A rectangular block of wood placed on a flat surface has a string and spring balance attached to it so that a horizontal force can be applied (Fig. 2.4).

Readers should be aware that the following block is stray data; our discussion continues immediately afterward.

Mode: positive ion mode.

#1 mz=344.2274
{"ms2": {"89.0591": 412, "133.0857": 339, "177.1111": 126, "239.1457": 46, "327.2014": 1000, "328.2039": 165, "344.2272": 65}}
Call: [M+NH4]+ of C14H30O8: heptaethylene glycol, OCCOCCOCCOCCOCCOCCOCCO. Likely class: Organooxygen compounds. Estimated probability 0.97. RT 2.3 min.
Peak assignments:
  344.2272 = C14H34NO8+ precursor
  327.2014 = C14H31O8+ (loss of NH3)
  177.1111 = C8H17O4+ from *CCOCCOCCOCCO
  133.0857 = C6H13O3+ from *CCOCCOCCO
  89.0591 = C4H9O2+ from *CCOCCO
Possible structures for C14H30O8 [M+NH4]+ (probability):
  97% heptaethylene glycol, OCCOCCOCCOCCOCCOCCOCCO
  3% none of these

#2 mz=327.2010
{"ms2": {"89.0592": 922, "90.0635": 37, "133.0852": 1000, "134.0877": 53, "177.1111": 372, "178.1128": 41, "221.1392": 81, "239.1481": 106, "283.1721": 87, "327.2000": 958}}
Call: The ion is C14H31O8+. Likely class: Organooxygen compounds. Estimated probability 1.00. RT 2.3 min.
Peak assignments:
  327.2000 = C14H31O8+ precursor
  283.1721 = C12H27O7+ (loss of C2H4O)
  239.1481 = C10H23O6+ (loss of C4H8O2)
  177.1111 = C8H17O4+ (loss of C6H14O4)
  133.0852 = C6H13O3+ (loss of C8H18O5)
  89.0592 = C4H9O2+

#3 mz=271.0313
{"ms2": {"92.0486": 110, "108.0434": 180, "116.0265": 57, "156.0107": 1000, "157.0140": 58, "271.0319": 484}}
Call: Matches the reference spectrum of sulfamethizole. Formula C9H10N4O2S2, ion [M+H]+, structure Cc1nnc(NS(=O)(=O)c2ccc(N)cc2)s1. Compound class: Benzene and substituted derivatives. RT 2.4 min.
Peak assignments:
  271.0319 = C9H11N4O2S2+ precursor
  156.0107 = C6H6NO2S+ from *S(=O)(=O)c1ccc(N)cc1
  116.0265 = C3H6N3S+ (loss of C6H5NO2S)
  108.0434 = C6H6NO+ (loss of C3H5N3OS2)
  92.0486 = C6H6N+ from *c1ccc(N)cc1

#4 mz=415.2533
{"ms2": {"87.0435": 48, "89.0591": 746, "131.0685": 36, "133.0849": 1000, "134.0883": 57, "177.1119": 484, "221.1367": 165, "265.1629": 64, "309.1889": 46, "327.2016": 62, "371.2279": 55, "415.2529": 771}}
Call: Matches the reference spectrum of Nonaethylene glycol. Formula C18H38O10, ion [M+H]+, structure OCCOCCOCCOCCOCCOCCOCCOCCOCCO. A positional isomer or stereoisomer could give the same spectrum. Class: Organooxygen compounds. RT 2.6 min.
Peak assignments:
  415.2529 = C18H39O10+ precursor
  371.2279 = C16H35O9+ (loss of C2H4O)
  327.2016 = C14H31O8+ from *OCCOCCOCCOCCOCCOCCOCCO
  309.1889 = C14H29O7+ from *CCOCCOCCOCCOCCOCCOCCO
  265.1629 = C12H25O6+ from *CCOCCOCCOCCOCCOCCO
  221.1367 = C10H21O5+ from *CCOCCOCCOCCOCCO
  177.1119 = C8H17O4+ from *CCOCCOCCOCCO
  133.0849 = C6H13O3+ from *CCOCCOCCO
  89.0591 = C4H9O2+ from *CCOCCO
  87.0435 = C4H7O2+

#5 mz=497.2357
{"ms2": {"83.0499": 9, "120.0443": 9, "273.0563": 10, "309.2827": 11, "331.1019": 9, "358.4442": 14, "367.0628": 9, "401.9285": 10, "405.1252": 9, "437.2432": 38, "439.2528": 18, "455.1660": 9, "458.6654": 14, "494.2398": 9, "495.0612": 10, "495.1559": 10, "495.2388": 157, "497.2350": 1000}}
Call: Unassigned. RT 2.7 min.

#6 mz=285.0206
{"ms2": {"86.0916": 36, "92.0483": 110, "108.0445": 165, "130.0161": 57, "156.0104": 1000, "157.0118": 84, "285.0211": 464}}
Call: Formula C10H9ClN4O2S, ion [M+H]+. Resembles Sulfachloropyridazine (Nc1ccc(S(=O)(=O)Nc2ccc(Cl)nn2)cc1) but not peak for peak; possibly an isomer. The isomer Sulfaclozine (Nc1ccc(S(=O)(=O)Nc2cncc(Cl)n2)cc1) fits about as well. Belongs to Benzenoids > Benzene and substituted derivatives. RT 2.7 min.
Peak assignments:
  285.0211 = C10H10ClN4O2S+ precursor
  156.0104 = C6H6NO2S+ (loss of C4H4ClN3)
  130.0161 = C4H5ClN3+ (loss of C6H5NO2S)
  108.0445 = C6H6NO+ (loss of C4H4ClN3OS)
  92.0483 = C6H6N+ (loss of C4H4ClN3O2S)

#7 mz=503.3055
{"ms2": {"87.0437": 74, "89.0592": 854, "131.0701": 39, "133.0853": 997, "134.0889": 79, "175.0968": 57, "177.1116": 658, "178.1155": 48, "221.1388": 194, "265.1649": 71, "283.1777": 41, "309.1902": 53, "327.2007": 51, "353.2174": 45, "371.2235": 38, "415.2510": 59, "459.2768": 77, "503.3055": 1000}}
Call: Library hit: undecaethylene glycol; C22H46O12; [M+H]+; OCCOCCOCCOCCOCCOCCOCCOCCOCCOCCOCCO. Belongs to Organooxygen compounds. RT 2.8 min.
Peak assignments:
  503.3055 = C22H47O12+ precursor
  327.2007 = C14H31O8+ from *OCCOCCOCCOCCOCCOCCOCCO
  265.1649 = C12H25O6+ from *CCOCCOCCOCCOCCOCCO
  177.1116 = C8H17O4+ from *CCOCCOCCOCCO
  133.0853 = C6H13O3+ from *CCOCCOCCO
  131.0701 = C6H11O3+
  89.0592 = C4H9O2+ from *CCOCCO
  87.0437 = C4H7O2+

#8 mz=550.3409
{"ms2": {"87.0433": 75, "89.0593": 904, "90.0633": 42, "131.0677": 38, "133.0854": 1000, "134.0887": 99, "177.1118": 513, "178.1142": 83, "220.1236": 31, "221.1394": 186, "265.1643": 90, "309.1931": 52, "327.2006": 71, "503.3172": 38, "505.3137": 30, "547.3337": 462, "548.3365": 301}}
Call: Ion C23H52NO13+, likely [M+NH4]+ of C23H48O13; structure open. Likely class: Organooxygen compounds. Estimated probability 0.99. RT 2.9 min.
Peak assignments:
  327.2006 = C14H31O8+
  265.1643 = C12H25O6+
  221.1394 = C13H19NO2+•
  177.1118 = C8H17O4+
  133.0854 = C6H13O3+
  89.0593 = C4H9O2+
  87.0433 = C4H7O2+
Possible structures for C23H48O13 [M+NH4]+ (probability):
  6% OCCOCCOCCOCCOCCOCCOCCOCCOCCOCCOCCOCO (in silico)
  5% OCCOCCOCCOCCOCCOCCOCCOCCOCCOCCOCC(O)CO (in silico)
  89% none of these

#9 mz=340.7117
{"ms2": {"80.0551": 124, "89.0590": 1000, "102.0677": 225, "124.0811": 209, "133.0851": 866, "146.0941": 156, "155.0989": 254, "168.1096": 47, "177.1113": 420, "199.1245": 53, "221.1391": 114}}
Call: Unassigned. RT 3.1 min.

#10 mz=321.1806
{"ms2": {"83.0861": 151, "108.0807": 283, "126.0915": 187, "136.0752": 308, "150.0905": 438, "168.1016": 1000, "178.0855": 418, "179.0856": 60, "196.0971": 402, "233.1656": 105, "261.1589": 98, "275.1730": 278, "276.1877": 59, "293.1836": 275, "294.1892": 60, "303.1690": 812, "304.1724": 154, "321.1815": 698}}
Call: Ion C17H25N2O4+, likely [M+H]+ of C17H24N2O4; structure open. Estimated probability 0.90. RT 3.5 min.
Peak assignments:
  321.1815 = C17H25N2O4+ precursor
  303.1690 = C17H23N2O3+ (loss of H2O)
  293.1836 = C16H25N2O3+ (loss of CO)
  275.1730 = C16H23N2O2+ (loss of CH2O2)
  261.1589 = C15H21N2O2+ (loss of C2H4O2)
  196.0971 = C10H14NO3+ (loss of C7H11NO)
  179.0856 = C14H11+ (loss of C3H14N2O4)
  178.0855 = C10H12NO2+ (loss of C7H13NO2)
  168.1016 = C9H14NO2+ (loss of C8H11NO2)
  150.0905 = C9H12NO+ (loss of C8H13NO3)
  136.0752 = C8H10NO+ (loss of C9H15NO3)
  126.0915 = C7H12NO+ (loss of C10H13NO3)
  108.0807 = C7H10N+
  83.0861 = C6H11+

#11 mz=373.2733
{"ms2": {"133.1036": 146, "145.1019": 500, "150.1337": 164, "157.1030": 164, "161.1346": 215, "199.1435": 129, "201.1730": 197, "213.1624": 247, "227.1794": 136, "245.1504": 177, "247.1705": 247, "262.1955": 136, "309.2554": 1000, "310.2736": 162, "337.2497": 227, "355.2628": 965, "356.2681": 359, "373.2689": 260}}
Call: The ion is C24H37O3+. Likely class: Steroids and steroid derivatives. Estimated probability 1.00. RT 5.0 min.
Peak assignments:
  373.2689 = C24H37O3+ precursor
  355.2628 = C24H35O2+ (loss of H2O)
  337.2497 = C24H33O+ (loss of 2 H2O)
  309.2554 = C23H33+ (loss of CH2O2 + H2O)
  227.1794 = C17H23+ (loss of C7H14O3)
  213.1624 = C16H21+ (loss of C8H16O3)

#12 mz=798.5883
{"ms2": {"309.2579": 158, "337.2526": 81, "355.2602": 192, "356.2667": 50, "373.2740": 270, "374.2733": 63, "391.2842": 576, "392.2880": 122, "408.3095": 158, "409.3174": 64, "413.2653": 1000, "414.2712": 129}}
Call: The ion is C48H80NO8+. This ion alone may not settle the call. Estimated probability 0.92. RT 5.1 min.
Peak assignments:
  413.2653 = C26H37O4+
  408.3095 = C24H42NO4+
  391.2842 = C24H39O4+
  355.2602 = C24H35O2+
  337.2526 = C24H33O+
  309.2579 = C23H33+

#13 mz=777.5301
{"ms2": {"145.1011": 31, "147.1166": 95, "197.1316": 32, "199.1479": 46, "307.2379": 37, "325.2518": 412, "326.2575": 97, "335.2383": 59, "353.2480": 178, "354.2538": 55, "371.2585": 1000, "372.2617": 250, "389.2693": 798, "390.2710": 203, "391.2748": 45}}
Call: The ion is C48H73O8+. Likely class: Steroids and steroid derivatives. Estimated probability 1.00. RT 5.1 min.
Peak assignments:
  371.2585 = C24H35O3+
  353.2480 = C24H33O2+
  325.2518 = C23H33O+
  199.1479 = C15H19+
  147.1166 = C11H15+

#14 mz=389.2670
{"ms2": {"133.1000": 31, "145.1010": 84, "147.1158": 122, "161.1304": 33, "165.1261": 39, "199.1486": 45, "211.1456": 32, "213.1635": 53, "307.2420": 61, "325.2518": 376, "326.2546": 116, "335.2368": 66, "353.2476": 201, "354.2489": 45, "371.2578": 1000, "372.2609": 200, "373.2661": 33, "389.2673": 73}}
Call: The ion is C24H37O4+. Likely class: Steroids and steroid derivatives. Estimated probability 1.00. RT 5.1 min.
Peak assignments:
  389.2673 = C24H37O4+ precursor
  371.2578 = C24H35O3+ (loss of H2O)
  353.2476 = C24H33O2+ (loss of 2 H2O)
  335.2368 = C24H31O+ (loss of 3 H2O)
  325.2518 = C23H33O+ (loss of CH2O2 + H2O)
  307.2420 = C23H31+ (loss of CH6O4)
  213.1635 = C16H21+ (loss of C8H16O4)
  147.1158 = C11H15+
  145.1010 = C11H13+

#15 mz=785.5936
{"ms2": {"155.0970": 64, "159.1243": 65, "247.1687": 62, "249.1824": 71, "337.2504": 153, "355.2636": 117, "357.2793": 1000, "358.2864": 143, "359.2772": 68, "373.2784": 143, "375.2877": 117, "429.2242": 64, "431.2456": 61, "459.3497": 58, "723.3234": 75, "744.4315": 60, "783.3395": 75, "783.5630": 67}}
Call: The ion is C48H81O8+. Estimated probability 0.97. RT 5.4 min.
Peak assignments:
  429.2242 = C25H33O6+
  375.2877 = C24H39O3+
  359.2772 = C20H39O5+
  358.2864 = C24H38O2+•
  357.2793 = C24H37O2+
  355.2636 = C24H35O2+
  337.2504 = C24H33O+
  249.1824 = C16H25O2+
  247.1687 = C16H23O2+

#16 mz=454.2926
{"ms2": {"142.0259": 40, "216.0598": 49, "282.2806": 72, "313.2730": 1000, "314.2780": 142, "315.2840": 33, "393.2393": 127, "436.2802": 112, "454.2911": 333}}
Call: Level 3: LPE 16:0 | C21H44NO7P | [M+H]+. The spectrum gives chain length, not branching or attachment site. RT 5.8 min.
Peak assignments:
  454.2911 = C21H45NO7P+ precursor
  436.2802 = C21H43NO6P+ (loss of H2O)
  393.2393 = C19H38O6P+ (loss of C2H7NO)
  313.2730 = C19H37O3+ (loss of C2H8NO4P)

If a gradually increasing force is applied to the block it will, at first, continue to remain at rest since an equally increasing but oppositely directed force of friction F, comes into action at the under surface of the block. At any particular moment, we say that the pull P and the opposing frictional force F are in equilibrium. If we continue to increase the pull P, a stage will be reached when the block just begins to slip. At this point, the friction brought into play has reached its maximum value for the two surfaces concerned, and this is called the static friction.